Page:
Losing our job can be a crisis or an opportunity. Even as most of us try to put our best face on it, we tend to see it as a crisis. This is especially true if much of our identity is tied up in our career. We may grieve the loss of our job even if we felt bored or dead-ended. Our loss may take the form of anger — we blame our boss, our co-workers or turn our anger inward toward ourselves. Our friends and spouses tell us to “snap out of it” but the raw emotions remain with us.
What to do? The first thing is to admit we are indeed experiencing these feelings. They are part of our human journey and there is no shame in acknowledging their existence. Denying these legitimate emotions only extends our suffering. We can “be with” our negative reactive patterns without being overwhelmed by them. This may be a legitimate moment to take “time out” to spend more time with our families and friends, read that book we never got around to reading, or take in a highly rated movie.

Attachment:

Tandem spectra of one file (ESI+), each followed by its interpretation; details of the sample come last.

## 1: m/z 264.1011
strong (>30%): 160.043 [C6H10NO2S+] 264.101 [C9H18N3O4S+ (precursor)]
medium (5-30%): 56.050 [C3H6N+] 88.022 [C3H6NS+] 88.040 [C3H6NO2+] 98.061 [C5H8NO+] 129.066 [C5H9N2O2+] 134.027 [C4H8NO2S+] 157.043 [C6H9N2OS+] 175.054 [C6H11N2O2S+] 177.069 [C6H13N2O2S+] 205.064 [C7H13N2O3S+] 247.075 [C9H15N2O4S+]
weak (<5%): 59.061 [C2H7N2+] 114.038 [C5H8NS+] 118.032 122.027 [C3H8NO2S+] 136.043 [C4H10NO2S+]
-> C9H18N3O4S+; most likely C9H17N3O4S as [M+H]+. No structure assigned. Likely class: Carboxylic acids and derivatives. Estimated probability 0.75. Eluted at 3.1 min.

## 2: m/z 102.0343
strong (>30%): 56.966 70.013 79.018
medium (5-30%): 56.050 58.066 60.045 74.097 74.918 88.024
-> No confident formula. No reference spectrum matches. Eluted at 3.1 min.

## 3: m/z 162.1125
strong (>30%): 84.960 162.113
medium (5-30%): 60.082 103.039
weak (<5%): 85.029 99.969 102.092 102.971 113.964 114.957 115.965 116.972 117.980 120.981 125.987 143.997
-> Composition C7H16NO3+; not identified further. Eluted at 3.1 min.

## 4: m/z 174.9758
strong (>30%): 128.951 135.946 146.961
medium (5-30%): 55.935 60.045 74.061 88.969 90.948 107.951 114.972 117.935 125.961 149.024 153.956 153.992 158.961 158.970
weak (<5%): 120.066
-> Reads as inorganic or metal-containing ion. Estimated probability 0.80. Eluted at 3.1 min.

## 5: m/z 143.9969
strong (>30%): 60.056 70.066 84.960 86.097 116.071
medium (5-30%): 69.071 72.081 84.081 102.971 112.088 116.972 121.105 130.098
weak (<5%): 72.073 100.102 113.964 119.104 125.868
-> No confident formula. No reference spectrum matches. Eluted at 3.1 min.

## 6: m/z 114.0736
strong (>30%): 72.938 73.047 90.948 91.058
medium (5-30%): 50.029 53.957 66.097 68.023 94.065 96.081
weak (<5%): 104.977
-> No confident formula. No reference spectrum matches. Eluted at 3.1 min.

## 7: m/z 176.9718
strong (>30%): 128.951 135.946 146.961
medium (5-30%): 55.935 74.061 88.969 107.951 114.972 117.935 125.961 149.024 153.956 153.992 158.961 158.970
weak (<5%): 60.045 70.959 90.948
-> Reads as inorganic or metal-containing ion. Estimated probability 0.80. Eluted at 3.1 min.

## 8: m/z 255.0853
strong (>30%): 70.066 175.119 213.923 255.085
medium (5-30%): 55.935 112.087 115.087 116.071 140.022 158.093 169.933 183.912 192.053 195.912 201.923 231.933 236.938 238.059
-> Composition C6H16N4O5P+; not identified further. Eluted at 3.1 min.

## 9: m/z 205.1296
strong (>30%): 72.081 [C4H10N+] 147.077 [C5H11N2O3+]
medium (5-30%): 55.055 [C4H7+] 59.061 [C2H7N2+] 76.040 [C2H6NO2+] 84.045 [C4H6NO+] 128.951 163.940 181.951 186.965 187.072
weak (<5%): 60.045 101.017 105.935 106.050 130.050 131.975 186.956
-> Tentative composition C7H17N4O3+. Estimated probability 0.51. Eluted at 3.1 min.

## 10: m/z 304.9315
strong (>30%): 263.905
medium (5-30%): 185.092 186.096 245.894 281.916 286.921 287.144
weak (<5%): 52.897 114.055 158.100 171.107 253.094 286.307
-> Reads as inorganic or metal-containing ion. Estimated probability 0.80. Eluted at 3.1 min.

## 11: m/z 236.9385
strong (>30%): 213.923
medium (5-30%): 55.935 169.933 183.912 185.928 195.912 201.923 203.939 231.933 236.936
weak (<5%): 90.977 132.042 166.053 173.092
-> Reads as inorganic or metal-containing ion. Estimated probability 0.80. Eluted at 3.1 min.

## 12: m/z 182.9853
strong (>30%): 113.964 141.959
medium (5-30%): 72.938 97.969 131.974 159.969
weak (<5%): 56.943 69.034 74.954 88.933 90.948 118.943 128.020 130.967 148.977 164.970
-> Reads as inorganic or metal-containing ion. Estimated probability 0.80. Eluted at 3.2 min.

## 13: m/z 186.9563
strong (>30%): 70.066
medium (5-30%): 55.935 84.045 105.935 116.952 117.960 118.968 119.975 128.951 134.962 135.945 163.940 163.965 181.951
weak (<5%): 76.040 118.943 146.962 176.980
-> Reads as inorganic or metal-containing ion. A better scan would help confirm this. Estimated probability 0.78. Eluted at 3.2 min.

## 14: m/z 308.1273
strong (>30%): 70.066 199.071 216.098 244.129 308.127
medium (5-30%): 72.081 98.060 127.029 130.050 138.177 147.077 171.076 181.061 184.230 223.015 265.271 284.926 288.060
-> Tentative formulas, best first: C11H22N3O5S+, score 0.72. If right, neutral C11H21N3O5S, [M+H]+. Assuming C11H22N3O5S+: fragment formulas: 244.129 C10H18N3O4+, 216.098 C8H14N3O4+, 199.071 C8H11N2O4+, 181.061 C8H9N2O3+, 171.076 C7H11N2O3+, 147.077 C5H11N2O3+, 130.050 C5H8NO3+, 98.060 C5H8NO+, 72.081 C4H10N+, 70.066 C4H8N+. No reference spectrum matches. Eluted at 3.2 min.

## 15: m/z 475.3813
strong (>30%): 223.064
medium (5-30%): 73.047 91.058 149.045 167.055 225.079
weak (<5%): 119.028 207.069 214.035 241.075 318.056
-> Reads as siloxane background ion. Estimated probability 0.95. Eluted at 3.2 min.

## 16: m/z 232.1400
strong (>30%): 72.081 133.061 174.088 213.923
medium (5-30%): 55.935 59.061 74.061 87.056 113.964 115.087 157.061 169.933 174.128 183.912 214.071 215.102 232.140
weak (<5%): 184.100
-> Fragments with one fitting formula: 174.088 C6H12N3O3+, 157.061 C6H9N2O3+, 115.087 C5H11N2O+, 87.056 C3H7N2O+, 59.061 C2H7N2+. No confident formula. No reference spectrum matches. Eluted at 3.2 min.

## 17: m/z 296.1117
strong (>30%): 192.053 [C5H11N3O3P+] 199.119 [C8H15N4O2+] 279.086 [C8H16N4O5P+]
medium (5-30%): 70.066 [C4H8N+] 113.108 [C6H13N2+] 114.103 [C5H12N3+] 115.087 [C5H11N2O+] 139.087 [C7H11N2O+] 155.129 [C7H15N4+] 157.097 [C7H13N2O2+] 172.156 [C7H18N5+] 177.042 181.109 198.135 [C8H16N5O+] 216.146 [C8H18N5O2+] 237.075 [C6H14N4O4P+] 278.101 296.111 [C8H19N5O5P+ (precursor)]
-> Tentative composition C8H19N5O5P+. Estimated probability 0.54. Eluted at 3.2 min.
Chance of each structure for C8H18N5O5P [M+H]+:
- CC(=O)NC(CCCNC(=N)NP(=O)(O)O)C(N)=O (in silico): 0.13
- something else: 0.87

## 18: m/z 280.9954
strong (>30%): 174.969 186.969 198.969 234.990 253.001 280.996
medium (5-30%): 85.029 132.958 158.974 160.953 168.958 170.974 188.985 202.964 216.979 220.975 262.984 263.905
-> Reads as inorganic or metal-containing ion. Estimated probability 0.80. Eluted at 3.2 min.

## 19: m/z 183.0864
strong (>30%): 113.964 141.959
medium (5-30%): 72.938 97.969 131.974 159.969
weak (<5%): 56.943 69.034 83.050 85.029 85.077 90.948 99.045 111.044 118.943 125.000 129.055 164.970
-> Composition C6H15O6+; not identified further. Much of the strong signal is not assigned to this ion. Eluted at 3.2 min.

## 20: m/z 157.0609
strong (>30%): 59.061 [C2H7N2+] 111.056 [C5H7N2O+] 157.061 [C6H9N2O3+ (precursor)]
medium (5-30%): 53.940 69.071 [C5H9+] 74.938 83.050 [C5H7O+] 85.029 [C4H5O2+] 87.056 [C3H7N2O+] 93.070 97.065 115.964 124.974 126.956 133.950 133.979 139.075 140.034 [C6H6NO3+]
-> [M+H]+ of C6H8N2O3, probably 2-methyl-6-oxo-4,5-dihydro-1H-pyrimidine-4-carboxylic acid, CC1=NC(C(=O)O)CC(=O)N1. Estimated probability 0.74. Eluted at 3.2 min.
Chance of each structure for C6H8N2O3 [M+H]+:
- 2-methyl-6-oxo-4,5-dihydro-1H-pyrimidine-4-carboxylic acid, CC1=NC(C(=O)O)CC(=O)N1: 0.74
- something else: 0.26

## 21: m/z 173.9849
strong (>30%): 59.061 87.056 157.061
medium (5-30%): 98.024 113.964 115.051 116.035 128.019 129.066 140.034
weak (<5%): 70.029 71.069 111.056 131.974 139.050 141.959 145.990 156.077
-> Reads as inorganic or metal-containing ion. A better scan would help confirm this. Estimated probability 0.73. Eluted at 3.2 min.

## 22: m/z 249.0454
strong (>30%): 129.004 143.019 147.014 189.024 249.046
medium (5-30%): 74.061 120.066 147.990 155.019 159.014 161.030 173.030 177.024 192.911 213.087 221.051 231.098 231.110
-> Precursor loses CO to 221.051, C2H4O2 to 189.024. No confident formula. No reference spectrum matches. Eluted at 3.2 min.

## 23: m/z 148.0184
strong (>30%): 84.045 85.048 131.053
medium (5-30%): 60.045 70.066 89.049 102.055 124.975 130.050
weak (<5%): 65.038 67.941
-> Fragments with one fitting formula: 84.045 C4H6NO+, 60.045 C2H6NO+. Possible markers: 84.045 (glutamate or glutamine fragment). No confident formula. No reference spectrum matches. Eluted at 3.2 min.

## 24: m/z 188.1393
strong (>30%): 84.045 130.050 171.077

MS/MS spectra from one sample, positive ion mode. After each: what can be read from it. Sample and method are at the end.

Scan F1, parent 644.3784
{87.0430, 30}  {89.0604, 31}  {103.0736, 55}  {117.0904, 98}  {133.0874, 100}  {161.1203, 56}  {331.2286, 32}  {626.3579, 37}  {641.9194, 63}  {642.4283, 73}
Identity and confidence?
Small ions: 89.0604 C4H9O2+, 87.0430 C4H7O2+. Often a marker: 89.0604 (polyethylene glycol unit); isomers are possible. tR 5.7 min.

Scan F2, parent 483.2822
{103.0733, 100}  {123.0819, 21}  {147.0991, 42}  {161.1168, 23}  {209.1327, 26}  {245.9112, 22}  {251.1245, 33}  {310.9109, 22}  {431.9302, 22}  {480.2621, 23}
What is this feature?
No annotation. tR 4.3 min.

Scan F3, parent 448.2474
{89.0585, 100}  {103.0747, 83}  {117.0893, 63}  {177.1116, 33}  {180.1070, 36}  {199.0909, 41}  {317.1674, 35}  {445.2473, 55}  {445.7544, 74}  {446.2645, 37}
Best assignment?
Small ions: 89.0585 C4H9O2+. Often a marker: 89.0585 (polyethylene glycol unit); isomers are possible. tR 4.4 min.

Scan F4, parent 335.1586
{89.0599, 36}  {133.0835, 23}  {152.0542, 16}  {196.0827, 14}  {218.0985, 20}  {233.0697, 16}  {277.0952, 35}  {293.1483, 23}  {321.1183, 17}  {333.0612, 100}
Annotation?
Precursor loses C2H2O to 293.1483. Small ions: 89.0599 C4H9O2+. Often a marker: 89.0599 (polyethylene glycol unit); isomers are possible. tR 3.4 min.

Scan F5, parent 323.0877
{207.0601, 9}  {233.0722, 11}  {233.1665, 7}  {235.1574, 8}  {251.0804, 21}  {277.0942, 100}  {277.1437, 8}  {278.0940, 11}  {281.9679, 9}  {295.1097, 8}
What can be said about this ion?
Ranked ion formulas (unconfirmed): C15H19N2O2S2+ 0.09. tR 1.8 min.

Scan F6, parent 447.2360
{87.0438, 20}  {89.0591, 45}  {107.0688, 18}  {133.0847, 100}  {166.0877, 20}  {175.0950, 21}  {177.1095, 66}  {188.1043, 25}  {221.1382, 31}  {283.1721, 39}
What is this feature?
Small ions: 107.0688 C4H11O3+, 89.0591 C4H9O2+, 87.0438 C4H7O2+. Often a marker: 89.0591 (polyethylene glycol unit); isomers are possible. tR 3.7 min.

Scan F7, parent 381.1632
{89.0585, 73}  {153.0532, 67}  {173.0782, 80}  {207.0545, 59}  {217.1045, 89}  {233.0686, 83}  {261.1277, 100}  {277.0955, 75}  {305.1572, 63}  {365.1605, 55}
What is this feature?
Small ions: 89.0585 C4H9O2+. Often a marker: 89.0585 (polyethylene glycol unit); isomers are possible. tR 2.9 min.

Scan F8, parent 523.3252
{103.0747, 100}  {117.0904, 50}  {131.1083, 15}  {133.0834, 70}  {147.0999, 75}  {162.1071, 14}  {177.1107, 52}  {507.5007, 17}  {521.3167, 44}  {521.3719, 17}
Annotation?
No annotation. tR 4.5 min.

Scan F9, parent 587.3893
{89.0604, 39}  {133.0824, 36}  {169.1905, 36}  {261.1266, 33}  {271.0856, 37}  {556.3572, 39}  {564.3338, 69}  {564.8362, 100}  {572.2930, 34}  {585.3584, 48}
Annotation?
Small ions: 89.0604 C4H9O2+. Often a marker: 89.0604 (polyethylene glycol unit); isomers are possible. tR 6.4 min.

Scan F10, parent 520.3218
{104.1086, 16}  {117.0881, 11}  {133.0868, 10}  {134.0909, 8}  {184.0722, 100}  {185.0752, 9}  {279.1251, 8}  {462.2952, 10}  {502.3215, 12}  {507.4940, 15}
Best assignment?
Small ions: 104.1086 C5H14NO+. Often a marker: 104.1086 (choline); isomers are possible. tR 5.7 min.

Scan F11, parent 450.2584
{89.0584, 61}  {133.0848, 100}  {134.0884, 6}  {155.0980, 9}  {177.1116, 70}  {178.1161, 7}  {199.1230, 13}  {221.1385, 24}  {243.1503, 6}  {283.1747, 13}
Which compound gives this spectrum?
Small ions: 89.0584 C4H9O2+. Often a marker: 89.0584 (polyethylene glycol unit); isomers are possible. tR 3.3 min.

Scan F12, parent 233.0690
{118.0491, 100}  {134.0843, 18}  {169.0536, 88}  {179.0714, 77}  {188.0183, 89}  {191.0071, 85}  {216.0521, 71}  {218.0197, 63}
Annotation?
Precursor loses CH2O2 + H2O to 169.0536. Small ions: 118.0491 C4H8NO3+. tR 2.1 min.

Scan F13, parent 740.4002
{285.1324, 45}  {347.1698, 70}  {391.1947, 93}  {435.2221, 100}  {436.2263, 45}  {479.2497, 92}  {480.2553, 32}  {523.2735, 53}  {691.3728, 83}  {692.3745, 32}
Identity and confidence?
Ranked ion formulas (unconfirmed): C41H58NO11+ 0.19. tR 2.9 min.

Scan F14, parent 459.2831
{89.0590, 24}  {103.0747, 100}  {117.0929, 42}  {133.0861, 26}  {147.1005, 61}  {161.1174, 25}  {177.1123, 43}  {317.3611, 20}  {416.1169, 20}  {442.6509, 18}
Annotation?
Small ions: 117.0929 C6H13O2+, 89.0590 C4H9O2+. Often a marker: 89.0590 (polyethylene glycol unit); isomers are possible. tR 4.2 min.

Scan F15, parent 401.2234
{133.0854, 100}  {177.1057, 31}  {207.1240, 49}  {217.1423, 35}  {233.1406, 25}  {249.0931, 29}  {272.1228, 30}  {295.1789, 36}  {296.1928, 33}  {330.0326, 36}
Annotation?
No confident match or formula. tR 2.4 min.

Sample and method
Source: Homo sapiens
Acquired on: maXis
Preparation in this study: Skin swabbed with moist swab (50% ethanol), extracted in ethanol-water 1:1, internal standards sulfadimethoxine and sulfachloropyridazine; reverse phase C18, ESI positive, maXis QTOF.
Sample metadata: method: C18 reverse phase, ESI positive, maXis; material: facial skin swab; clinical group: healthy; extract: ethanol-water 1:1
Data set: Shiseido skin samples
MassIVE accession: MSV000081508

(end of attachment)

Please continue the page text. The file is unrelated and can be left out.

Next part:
The second thing is to develop a support group of friends, relatives and other people who care for us — just as we are. Make time to share coffee or a lunch and soak up their company and support. Make sure you meet with one of your support group members at least once a week.
The third thing is confer with our financial advisor, insurance agent, banker and other resource personnel. We need to seek out their counsel and perhaps rearrange our resources to tide us over during our job search.
The fourth thing is to recommit ourselves to putting our careers back together. Consider a career coach, join an employment support group, check in with staffing and recruiting firms. Above all, develop a plan of action to drive you forward. Vow to make your job search your fulltime job and set firm daily and weekly goals.
If you find you are still overwhelmed by grief or anger after a month has passed, you should consider making an appointment with a therapist who can help you process your feelings.